A small land crab, in season for eating.  Apparently they are not as sweet as their deep water cousins.  We saw several different types and sizes.  The biggest so far was about 12” across.  Not to be messed with on a dark night without suitable clothing!

As we returned to Escapade, we saw a 22 foot speedboat drifting out towards the anchored yachts.  It had broken loose from its moorings, but nobody seemed bothered shoreside.  Another couple in a very small dinghy had also seen it and they asked if we had a handheld VHF to call the coastguard.  We didn’t, but we had a big enough rubber boat and engine to have a go at towing it to safety.  So whilst the Frenchman went off to find a radio, we attached a tow and set off back to the beach.  Upwind progress was painfully slow, but eventually we got to the fishing boat moorings where Julie clambered aboard the ‘prize’ and found a suitable rope to attach it to a buoy.  We spoke to some local fishermen on the pier who told us where the police station was, we tied the speedboat up and went in search of the authorities to bask in their thanks and praise.

The police station was shut.  The town hall was open, but the ladies at reception were not familiar with small boats.  Eventually they rang the Gendarmerie and told us that someone would come.  We returned to Escapade and enjoyed a well-earned beer.  I then rang the Gendarmerie direct.  Apparently they do not keep a record of local boats (this one was registered in the capital, Fort de France) and told me to contact the marina staff in Marin. 

When we returned to Marin the following morning to collect the various bits of electronics and the sail, we picked up the same buoy off the marina.  It was difficult to break into the continuous chatter on VHF to ask permission, but we saw a marina patrol boat close by and beckoned him over.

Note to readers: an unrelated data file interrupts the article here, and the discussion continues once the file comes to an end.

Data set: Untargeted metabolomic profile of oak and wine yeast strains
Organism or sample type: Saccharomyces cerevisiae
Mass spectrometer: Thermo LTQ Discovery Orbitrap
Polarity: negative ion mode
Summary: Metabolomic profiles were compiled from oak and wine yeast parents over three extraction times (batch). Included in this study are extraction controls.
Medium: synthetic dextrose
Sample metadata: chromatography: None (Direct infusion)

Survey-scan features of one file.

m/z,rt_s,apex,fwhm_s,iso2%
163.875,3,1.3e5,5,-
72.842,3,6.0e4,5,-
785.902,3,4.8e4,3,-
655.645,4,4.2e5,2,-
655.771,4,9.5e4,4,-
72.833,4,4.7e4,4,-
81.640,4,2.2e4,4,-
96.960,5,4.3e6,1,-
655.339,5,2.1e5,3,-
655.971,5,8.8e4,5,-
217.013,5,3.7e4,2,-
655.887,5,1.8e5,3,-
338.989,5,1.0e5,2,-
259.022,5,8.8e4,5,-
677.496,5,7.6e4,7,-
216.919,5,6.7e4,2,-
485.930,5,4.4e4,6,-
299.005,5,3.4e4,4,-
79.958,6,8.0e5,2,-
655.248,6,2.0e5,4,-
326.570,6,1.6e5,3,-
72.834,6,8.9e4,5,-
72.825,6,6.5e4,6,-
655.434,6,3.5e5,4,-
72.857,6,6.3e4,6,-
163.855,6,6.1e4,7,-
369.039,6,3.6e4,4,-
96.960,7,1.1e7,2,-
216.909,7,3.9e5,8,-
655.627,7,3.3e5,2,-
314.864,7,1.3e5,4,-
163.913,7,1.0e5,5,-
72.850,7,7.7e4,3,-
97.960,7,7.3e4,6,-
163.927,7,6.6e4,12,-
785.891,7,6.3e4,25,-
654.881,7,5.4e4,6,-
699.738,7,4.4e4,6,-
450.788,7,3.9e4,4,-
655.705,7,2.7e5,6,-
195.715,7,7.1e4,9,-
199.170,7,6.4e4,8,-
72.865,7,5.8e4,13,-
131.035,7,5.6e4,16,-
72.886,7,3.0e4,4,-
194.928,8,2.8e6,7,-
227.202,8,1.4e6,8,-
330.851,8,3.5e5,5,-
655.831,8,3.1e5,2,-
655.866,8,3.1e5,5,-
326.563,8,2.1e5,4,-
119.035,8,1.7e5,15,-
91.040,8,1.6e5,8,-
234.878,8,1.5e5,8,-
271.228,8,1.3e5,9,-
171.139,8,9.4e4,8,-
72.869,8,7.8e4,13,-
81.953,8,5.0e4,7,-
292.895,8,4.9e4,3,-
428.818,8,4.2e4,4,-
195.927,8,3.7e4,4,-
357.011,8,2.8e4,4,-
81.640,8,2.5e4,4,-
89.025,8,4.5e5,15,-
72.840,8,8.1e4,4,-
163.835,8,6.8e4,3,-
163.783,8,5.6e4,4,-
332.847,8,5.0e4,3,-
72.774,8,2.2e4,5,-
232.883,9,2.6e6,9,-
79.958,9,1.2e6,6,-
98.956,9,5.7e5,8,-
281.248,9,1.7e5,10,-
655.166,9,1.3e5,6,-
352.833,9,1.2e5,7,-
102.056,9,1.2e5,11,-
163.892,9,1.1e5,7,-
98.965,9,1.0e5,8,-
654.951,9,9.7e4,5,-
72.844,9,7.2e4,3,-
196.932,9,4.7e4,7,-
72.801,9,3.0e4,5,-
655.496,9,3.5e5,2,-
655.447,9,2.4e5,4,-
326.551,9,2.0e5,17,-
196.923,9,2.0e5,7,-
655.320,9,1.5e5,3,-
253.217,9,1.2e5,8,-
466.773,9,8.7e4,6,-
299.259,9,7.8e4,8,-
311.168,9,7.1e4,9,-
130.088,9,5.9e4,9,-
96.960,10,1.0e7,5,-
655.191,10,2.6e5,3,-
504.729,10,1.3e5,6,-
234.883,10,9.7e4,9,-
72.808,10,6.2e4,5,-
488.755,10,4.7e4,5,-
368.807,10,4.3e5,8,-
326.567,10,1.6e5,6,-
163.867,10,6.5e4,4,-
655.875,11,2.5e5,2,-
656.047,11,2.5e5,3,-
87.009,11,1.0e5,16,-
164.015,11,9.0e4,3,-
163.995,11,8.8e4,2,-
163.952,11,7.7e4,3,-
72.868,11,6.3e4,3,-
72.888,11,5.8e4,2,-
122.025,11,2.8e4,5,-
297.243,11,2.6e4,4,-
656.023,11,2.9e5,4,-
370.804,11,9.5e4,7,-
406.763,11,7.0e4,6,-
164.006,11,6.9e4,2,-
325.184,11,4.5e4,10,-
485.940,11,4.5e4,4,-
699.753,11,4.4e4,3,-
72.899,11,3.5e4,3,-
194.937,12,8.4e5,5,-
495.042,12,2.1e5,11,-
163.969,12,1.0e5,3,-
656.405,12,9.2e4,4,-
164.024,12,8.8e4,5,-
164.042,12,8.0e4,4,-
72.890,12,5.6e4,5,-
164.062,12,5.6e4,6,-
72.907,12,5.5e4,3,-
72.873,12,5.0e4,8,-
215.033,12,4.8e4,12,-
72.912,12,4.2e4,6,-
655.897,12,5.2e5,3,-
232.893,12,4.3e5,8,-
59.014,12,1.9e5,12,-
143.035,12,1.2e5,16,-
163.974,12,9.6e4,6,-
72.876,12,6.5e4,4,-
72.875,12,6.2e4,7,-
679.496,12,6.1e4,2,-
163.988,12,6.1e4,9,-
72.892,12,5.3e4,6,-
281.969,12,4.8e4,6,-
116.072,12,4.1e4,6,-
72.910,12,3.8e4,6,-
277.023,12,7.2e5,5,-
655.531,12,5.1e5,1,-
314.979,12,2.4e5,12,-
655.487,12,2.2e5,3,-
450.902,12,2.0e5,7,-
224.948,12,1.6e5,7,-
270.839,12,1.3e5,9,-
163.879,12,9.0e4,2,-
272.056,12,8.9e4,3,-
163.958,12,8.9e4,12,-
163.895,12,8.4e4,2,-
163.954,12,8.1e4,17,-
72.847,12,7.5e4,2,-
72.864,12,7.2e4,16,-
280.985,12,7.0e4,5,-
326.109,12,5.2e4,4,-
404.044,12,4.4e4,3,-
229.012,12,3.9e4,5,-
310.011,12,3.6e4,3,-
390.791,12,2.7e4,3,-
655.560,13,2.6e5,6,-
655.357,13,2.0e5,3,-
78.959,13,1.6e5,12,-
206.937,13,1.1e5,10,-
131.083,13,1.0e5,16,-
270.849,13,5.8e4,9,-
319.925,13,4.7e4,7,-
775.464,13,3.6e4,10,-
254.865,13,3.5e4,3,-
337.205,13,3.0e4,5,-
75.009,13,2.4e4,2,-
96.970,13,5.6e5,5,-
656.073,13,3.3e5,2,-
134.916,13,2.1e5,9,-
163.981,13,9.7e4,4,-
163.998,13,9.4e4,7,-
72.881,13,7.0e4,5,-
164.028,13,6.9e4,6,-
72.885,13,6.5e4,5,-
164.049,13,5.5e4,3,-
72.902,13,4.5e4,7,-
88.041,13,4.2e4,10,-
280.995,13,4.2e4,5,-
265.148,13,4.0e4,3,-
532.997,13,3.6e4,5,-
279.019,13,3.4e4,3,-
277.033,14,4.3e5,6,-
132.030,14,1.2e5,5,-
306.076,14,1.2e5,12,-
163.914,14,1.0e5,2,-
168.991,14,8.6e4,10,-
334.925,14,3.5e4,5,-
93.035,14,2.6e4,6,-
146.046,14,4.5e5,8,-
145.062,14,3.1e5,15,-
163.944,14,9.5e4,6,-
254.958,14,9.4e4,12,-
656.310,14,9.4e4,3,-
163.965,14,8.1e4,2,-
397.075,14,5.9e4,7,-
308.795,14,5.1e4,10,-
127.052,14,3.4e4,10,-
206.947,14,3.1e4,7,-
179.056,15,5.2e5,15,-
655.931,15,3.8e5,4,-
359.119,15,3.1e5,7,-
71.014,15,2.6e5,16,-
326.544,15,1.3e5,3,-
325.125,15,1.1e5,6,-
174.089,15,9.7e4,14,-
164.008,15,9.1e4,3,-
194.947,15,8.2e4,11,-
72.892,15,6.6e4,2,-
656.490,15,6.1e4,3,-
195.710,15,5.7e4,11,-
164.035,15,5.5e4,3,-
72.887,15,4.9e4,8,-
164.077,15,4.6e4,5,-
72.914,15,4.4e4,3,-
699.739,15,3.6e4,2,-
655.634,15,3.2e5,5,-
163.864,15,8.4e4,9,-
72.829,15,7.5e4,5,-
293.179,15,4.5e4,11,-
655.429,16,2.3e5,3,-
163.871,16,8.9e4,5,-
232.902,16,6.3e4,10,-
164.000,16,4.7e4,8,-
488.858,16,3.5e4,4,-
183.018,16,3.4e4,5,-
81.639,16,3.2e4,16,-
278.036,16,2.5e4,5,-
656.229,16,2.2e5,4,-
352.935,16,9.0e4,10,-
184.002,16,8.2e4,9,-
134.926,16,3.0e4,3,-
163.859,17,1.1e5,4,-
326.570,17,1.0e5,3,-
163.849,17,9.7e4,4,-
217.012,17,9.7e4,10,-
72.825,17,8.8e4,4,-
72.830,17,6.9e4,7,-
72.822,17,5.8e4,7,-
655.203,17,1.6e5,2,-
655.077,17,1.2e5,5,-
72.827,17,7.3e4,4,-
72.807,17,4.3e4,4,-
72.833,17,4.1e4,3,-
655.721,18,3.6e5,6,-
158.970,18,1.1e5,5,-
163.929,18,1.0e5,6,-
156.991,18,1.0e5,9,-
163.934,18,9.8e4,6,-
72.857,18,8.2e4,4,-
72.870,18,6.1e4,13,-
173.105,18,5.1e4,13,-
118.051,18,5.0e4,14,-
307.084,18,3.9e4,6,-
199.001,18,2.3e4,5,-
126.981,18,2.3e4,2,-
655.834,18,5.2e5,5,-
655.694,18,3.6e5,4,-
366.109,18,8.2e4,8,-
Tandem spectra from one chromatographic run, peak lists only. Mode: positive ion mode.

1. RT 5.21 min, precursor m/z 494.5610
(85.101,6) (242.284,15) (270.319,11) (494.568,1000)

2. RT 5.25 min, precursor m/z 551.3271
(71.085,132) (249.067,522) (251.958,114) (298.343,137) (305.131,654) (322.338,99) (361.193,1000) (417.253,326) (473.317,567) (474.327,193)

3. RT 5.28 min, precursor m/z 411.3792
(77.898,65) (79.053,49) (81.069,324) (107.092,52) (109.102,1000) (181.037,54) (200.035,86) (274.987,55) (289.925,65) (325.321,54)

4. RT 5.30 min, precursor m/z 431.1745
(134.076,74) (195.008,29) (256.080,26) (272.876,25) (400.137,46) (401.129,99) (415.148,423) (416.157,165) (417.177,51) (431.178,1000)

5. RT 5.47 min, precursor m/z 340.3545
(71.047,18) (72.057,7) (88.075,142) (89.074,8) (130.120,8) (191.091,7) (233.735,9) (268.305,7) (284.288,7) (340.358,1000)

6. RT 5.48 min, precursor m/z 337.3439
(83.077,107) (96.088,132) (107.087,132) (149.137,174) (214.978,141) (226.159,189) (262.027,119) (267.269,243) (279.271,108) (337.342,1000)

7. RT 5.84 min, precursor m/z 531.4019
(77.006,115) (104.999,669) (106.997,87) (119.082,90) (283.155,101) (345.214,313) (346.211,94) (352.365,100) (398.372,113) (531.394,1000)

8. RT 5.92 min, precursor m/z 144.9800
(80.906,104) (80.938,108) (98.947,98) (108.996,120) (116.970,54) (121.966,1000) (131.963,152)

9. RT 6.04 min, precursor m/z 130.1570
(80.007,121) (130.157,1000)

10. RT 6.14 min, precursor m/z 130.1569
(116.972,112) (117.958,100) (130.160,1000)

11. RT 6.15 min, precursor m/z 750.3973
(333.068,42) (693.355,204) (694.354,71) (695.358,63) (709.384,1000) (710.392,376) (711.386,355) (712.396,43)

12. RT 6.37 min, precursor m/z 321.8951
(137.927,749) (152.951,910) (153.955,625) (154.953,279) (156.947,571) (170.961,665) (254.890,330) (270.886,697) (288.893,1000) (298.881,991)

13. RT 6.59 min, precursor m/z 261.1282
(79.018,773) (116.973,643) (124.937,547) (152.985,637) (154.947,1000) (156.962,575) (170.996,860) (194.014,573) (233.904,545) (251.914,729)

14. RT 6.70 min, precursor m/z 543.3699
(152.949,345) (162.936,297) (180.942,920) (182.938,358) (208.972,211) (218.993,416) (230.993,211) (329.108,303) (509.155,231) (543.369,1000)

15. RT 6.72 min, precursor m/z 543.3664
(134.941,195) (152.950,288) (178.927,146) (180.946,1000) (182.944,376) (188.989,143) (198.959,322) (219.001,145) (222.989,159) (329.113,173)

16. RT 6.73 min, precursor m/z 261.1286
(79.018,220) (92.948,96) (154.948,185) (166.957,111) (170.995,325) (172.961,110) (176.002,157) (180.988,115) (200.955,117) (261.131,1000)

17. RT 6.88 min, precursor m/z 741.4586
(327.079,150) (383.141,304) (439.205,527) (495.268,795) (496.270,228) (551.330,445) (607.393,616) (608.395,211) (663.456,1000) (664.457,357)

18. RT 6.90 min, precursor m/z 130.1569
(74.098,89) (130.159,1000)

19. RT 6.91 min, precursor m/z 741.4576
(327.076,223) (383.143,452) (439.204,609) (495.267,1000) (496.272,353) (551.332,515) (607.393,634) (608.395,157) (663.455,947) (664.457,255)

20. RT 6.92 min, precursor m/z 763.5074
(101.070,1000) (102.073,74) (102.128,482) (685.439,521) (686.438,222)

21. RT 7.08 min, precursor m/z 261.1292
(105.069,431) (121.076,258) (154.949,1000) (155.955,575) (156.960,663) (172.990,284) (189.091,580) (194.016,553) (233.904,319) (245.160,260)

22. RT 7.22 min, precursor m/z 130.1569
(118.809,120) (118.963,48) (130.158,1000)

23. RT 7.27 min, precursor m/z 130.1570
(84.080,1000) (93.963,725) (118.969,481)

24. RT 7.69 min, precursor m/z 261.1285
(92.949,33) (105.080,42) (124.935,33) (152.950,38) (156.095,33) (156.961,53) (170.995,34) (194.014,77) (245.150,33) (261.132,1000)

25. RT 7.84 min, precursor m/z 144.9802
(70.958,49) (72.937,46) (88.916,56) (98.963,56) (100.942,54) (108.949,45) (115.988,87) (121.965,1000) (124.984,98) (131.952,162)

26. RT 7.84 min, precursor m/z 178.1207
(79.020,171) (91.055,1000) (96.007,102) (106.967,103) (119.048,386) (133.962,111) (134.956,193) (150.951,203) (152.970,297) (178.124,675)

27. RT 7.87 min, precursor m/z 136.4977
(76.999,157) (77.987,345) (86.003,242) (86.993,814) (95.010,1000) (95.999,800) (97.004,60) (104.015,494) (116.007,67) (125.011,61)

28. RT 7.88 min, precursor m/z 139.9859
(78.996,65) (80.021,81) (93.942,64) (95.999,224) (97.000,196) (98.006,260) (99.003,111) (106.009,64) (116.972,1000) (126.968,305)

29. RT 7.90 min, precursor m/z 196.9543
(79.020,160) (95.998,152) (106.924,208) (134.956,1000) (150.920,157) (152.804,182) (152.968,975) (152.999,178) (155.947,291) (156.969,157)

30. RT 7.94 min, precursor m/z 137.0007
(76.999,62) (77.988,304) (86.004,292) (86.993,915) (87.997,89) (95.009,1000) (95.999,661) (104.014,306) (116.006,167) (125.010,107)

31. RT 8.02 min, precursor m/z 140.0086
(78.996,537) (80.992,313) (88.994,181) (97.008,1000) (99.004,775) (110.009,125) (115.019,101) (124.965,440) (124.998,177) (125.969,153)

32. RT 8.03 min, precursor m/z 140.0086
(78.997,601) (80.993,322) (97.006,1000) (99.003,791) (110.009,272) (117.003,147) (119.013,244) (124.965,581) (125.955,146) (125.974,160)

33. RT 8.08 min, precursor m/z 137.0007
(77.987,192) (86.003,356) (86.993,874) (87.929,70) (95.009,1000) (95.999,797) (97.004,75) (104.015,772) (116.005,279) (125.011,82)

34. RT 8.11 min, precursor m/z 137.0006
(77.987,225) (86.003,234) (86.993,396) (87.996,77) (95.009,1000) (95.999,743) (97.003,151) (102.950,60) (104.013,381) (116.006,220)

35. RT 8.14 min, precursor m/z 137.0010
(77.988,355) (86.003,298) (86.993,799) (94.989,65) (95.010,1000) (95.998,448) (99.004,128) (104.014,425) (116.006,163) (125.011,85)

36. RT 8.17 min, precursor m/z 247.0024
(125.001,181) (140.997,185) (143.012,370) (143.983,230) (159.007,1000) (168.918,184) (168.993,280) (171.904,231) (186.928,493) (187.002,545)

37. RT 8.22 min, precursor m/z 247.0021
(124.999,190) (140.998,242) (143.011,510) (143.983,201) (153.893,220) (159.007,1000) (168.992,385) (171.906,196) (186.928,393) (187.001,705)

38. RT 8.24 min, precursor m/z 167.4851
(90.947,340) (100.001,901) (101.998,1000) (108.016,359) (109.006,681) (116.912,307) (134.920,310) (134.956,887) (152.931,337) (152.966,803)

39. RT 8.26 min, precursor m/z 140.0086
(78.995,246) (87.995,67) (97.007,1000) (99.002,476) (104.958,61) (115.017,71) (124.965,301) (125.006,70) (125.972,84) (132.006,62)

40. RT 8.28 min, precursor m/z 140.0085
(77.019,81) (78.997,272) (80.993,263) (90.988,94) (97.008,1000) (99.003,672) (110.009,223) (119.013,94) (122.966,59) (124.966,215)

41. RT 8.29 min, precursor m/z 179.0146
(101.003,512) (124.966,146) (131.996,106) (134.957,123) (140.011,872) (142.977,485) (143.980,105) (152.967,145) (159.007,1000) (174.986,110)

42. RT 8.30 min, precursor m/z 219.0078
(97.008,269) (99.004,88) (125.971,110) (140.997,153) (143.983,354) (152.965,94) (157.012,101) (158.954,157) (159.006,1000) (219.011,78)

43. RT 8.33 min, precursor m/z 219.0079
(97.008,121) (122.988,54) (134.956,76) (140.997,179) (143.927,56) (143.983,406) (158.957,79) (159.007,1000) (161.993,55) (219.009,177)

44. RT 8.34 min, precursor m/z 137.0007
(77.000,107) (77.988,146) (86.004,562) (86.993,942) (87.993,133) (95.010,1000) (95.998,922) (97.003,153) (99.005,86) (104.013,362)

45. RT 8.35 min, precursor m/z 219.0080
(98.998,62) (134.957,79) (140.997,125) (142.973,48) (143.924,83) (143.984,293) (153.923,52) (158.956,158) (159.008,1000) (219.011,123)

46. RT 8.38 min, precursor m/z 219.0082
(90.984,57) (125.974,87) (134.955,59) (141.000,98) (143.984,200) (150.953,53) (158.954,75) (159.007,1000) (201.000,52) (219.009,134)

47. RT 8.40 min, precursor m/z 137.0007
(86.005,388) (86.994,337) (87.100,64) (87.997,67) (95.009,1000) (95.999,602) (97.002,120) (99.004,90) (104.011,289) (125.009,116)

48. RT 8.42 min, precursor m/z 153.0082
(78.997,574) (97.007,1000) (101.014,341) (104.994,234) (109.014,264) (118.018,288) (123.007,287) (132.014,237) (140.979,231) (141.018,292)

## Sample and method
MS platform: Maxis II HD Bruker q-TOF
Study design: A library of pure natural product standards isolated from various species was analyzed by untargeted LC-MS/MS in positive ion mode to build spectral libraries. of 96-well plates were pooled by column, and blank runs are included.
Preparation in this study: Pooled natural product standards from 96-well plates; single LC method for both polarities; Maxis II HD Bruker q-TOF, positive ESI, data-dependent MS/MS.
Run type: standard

‘You cannot use that buoy.  Another boat is coming now.  You must leave.  We are full’.

‘Is there a buoy we can use for a couple of hours so we can pick up some things?’

‘No. this is not St Lucia, you know.  You are in Martinique now.  You cannot just pick up any buoy.’

No ‘Welcome to Paradise’ as we got in every other Windward Island.  No advice on where to go instead.  We anchored close by – for free.  We went and got the bits we needed, did the laundry, bought some wine and left.  The buoy was still free…

Whilst ashore I told the marina office staff about our heroic rescue of a £15000 boat which would otherwise be half way to Venezuela by now.  They were Gallicly underwhelmed (new term) and could not quite manage the phrase ‘thank you for letting us know’ but they did commit to contacting the owner.  So I withdrew and focused on patisseries instead.

We went back to Sainte Anne for the night and in the morning we sailed west to Les Anses d’Arlet.  The wind was too strong to try to bend on our newly repaired genoa, so we sailed under mainsail alone.  The boat didn’t like this much, but we enjoyed looking at the historic Diamond Rock, where some brave Royal Navy sailors manned a gun and caused havoc amongst the French fleet in days gone by – HMS DIAMOND ROCK is still saluted by RN ships today. 


HMS Diamond Rock, just half a mile from France!  I believe the British sailors lived in the caves…

We arrived off Les Anses d’Arlet for lunch.  It’s another photogenic small town with a fine church in the middle of the waterfront just behind the fine pier (identical to the one at Saint Anne).  There was some good snorkelling to be had there and we cleaned some more barnacles off the hull (it’s now about 40% clear).  It was a relaxing place to spend time and we could have stayed longer, but the following day we sailed north to the town of Sainte Pierre, near the north west corner of Martinique.


Church and town pier at Anse d’Arlet